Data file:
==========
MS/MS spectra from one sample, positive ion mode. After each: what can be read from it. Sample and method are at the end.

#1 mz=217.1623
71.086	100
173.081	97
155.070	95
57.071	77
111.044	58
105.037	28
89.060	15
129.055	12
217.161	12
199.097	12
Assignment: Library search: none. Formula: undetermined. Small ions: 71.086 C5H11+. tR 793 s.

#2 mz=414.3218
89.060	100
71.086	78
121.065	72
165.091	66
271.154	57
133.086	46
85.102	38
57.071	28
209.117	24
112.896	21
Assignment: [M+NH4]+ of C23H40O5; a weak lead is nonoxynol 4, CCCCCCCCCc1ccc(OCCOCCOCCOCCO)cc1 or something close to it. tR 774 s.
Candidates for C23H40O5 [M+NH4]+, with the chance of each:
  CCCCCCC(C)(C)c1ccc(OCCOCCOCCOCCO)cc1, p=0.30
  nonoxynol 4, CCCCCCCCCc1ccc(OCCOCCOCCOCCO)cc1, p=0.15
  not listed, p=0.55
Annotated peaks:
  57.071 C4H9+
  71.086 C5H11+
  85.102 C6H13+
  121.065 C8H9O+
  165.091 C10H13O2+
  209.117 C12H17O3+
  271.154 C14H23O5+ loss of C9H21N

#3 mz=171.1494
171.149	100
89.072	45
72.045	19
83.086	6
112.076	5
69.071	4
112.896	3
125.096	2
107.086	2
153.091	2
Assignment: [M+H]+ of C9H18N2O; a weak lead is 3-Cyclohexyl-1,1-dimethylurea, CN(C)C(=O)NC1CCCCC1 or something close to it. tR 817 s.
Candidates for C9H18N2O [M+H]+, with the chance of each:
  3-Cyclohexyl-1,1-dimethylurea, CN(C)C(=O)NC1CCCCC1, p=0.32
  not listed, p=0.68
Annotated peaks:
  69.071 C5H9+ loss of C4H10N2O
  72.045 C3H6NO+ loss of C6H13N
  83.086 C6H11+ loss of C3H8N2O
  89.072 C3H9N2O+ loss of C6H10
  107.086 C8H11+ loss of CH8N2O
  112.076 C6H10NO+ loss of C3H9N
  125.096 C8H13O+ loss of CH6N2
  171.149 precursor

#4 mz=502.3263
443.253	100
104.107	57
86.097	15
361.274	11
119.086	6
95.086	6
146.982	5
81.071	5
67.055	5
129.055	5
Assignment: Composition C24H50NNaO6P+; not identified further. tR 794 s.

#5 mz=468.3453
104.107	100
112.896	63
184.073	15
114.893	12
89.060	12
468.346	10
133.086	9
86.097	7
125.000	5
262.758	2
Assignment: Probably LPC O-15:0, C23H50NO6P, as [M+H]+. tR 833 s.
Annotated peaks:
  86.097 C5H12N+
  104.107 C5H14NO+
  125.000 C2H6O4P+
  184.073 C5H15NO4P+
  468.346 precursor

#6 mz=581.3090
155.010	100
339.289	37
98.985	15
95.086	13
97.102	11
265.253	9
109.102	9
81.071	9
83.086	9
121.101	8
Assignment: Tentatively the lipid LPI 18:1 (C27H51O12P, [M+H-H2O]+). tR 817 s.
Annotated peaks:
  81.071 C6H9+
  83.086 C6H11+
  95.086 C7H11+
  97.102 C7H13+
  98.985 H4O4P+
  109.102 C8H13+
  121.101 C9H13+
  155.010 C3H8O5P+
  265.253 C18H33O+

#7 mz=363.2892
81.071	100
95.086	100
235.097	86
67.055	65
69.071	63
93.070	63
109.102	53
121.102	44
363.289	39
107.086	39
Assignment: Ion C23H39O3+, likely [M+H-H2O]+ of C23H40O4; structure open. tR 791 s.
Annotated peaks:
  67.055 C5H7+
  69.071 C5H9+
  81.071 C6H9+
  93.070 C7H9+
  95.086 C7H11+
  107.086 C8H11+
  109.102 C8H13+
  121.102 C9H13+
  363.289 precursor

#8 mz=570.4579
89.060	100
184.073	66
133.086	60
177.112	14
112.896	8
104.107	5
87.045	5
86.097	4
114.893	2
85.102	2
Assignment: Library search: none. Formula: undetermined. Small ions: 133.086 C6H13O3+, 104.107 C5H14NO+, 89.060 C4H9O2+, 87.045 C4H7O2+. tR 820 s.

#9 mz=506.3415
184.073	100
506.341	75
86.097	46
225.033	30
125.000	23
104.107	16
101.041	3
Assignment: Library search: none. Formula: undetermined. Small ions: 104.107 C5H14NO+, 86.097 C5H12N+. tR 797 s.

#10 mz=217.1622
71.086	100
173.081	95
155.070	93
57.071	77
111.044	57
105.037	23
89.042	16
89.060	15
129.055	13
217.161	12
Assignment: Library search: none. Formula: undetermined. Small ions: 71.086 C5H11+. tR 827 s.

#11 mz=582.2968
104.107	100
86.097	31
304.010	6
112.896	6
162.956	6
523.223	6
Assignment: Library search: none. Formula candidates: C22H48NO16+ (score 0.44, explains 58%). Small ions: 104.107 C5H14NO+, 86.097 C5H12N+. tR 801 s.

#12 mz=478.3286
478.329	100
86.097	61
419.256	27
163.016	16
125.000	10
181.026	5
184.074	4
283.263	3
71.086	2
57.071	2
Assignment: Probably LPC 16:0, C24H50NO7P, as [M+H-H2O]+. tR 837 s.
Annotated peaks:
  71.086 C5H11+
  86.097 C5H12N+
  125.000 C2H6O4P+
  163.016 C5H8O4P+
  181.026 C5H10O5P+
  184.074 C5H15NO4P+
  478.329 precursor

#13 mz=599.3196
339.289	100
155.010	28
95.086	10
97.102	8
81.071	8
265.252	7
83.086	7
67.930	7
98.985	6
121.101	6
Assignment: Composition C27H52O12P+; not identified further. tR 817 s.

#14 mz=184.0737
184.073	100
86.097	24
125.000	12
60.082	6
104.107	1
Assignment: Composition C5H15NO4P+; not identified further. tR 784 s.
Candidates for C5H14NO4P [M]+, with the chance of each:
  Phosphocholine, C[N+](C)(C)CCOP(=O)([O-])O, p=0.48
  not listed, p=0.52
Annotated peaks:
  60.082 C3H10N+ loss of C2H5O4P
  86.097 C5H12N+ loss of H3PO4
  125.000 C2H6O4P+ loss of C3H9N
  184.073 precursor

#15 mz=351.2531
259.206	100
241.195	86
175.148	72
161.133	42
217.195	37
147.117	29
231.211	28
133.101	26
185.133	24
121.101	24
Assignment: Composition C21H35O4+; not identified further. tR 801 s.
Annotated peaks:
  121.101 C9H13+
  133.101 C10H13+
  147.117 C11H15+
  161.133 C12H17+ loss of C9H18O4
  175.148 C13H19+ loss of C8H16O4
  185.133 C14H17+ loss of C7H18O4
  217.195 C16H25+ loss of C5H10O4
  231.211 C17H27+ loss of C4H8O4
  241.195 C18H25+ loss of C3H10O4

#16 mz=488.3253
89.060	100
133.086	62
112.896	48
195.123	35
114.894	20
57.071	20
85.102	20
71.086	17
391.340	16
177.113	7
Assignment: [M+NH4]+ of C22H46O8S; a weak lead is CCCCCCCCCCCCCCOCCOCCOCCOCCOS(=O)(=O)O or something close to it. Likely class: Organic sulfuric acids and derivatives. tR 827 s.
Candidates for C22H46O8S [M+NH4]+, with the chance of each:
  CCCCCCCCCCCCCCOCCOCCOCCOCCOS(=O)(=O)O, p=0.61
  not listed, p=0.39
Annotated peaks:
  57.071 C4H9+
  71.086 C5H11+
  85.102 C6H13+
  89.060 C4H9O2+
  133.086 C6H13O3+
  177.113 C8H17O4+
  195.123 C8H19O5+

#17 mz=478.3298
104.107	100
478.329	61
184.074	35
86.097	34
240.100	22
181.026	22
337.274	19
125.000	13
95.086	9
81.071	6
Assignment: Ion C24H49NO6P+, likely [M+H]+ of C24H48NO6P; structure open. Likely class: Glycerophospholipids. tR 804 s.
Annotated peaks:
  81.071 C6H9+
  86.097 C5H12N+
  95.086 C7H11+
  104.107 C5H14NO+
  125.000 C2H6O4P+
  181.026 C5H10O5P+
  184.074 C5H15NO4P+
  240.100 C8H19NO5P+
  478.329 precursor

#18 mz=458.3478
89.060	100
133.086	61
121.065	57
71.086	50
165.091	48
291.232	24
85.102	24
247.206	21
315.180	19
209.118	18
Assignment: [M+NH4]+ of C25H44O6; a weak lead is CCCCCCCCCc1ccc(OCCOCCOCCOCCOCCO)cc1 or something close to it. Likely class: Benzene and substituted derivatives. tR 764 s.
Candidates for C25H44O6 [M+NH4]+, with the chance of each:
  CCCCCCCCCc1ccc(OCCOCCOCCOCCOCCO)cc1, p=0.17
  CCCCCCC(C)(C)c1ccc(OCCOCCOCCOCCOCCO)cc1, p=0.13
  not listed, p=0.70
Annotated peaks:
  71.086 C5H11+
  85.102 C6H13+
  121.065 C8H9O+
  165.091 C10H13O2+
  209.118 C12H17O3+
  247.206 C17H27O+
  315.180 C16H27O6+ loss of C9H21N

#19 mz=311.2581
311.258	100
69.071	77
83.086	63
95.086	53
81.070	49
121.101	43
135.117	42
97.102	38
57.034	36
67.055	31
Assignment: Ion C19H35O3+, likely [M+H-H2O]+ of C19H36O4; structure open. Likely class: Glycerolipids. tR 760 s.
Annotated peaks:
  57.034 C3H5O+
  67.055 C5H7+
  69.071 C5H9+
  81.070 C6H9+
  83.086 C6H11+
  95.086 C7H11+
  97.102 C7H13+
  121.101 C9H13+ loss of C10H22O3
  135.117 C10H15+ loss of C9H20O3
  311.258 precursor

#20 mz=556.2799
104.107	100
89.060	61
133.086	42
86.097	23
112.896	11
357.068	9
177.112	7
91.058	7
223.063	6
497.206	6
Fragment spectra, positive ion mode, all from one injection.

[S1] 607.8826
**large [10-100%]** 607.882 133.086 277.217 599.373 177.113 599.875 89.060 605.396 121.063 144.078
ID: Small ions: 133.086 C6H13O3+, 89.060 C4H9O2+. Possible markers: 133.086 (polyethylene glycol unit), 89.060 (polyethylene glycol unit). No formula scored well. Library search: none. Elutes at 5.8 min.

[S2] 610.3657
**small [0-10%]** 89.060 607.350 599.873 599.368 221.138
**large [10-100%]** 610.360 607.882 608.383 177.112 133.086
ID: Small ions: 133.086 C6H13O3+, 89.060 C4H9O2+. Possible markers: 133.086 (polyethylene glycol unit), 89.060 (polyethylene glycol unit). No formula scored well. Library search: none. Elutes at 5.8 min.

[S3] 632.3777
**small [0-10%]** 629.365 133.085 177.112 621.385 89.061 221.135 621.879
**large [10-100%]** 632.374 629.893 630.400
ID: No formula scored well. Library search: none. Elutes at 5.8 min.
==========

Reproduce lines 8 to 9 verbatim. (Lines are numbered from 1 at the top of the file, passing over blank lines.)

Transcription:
105.037	28
89.060	15